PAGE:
I'm with Nite. I do the bare minimum if someone tells me that I have to do something. When they just leave me alone, I tend to be more productive.

                    Also, we don't have quotas either. However, our supervisors are always pushing some type of quota, as in the "implied" one.
                    Attitude is a reflection of leadership.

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                    • #11
                      In the absence of numerical production standards, police management is often at a loss when it comes time to evaluate performance, both their own and that of their employees. Every other evaluation method requires a degree of subjectivity that will inevitably be subjected to challenge and dispute.

                      Numbers are popular because they are easy to record and they are objectively verifiable. Conversely, they are unpopular because they do not accurately reflect the attainment of police objectives..

                      Police work is much different than a manufacturing facility and it is not fairly quantifiable as a service provider. Our goals and accomplshments, for the most part, reflect intangible ideals. A careful reading of a few random mission statements will make this fact obvious. How does one measure, for instance, a "reduced fear of crime".

                      Customer surveys don't really work well for us. Production quotas are only marginally applicable to the arbitrary circumstances of policing and are viewed with justifiable suspicion by the public.

                      In some rspects, setting activiity quotas for police is akin to setting fire quotas for firemen or sunny day quotas for weathermen.

                      But I digress...., supervisors are always going to look at numbers as part of an officer's overall performance. An officer that want's to be perceived as a good worker will consequently produce numbers. The process doesn't hold up very well under scrutiny, so we try not to think about it too much and we certainly know not to use the word "quota".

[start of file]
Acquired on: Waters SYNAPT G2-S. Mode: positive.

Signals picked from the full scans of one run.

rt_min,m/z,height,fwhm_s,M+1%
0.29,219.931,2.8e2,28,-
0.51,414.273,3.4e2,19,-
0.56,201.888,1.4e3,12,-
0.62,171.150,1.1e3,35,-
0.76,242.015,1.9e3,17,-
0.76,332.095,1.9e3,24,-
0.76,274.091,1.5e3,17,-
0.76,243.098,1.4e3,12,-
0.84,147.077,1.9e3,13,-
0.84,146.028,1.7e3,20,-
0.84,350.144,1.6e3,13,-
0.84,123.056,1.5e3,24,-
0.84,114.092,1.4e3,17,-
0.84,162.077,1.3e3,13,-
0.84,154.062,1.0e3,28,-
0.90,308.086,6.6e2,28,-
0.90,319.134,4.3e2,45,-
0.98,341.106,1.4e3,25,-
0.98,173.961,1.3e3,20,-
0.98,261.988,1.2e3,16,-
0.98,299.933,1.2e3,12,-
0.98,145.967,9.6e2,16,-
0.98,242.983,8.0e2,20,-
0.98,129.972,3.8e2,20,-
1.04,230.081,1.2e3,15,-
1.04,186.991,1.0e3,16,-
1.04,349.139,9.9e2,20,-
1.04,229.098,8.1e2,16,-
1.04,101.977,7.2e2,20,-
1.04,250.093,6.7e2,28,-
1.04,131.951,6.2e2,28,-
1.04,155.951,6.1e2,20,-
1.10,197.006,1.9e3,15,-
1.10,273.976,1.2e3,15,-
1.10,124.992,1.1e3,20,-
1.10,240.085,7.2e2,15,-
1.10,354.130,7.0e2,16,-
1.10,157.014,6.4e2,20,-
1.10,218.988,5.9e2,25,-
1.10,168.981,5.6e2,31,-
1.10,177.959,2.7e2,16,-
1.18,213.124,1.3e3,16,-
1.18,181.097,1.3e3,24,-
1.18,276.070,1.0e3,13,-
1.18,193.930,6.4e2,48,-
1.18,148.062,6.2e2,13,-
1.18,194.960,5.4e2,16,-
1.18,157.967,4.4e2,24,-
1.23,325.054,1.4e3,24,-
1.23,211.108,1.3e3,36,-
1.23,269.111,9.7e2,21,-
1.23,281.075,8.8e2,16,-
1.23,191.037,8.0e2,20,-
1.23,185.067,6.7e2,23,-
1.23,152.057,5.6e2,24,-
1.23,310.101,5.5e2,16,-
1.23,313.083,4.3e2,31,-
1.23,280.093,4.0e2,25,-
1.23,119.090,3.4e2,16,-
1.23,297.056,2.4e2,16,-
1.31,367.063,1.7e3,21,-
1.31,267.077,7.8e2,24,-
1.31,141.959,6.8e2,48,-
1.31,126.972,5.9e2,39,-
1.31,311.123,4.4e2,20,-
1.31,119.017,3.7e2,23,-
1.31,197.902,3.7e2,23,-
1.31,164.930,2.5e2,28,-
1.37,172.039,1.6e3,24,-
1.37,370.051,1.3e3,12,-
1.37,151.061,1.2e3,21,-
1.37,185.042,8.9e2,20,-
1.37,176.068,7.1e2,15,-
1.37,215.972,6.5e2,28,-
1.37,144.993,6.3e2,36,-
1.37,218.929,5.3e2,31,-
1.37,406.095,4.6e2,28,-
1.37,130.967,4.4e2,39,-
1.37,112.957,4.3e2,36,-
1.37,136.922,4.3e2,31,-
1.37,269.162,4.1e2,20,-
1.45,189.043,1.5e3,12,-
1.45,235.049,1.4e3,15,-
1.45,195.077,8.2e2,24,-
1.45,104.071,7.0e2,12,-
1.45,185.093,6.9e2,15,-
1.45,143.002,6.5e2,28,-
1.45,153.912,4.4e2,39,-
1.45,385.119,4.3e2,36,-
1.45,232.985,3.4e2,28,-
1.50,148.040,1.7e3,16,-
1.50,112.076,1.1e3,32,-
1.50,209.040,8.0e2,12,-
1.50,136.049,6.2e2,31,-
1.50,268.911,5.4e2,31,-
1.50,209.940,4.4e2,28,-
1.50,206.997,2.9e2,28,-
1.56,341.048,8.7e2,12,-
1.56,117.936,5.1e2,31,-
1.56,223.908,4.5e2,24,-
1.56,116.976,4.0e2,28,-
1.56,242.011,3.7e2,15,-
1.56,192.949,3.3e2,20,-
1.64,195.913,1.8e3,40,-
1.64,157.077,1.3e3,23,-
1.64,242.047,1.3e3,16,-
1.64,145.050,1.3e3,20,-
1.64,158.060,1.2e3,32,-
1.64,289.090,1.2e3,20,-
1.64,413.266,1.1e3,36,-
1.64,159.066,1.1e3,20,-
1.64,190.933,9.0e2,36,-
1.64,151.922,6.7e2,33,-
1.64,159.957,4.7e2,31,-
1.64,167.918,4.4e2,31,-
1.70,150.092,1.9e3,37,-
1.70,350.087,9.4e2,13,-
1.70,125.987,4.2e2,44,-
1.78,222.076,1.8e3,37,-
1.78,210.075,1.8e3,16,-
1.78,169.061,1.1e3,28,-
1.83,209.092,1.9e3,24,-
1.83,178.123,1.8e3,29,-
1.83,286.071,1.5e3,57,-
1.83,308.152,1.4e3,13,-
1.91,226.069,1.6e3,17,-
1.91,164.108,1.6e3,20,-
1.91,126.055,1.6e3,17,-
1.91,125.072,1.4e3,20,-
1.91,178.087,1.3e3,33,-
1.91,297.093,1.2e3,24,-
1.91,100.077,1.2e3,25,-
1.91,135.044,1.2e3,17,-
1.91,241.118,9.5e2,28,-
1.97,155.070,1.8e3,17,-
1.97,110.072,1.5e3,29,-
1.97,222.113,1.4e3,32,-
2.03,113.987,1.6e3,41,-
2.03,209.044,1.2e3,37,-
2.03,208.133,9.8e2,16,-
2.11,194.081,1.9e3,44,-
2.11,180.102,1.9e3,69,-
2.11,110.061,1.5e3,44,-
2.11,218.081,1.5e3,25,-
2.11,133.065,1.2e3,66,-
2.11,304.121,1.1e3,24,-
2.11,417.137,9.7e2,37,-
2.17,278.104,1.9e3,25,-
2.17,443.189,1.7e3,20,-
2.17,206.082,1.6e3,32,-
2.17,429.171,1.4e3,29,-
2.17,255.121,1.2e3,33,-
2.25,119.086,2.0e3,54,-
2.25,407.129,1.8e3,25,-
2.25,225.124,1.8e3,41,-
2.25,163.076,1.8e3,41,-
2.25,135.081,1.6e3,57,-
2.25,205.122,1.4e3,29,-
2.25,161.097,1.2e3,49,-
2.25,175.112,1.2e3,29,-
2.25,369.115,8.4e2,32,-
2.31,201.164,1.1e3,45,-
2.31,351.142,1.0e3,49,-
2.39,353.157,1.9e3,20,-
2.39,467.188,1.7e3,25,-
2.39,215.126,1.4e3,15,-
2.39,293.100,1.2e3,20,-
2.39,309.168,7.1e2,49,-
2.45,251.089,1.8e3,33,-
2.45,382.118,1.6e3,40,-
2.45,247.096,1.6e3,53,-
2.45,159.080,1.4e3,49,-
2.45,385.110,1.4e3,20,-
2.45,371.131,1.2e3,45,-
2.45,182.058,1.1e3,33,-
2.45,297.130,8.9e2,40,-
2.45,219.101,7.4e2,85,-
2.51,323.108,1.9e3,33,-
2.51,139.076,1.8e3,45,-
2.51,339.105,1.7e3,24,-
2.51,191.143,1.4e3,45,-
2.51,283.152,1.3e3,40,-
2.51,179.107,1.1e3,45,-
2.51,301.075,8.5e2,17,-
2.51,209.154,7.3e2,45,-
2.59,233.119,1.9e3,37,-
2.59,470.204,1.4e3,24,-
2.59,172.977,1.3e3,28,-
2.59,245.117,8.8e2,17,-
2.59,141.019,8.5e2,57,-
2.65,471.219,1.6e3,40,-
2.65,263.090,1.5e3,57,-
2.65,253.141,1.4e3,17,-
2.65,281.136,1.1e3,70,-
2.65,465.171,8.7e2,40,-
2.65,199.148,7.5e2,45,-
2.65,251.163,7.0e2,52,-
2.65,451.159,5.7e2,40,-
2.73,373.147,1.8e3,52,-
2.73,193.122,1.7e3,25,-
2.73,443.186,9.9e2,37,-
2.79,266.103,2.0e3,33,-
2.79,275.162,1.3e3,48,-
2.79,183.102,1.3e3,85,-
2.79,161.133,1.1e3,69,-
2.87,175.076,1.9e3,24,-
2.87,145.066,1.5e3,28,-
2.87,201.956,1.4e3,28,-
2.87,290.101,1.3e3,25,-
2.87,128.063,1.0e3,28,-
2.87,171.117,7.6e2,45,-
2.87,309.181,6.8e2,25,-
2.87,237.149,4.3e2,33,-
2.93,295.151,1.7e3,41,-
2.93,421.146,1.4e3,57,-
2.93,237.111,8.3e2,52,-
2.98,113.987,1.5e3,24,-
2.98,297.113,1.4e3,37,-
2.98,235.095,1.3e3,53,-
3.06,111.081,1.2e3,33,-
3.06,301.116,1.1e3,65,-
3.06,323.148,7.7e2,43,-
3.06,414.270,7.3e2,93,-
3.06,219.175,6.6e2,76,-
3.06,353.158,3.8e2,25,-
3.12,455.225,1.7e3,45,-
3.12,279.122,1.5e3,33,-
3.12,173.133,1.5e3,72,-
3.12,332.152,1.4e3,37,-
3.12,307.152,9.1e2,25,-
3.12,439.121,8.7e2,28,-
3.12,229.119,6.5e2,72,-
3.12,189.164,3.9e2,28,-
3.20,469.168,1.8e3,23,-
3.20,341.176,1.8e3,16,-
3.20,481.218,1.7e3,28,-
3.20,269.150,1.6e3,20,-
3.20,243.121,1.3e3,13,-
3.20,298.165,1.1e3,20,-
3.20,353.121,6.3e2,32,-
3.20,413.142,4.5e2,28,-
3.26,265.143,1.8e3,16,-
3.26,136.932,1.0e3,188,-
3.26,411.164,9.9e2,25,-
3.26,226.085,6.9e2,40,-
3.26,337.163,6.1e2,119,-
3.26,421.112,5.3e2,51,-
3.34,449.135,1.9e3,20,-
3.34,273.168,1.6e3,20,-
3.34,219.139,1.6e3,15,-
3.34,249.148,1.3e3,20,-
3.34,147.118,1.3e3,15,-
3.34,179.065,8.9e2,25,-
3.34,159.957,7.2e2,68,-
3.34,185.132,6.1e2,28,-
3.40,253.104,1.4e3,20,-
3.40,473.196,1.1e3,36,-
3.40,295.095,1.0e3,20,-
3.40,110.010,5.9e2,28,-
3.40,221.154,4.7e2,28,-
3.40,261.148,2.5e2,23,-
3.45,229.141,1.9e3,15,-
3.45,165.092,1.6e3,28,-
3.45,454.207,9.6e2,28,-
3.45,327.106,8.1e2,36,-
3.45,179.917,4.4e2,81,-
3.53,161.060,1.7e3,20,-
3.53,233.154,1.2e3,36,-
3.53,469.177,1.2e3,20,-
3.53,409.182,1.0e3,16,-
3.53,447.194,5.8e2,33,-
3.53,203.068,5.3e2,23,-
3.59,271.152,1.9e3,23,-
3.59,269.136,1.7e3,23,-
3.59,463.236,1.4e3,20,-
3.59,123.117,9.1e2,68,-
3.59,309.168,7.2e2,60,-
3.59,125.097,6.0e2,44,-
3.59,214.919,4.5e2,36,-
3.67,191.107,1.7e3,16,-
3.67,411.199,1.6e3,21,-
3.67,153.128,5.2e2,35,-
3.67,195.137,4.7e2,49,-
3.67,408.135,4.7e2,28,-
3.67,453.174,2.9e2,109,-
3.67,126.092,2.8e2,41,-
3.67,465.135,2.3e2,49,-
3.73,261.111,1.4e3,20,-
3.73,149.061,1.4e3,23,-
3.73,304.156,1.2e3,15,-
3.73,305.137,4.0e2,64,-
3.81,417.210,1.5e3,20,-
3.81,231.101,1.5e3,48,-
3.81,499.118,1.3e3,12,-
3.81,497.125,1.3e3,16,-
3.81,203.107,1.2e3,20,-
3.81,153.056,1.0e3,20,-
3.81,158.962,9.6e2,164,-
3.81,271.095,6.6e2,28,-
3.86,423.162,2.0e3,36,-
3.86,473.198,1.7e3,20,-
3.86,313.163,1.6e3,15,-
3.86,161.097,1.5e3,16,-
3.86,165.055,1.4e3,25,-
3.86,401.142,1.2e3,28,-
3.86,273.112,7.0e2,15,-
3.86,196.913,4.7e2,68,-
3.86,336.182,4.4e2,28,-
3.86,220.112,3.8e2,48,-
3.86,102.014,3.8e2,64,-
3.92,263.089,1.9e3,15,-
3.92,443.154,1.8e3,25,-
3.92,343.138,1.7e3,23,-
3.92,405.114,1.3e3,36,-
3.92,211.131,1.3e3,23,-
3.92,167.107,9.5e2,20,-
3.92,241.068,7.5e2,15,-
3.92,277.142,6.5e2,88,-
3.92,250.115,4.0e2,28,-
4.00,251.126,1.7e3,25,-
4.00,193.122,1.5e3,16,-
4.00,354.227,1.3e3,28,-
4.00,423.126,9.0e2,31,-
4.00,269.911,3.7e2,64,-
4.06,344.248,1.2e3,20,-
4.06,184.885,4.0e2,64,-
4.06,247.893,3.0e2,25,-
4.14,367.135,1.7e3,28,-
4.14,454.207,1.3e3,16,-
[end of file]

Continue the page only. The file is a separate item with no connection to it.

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                      • #12
                        I see nothing wrong with a standard, not a quota.

                        Quotas denote a means to increase revenue. That is why quotas per se are illegal in many states. Here in Illinois there is a case that went all the way to the supreme court. It is Beggs V Park Ridge.

                        Beggs was a slug that refused to do anything. Park Ridge had an activity standard of 0.8 tickets per day. Based upon the number of accidents and the high volume of vehicular traffic ( Next to Chicago O'Hare Airport) they started disciplinary action. The FOP fought it and he refused to write tickets. He lost and was discharged.
                        The court in Beggs rules that a production standard so low was not against the public interest.

                        The average patrol officer on the street should be able to come up with one moving violation per shift. Traffic accident investigation, every deputy's take home squad had a moving radar unit. Some months your write an average of a ticket a day the next it may be above or below. The yearly average of 240 days working (AVERAGE) should work out. Shifts need to be taken into account also. Obviously the Midnight shift does not have a traffic presence as much as the day or afternoon shift.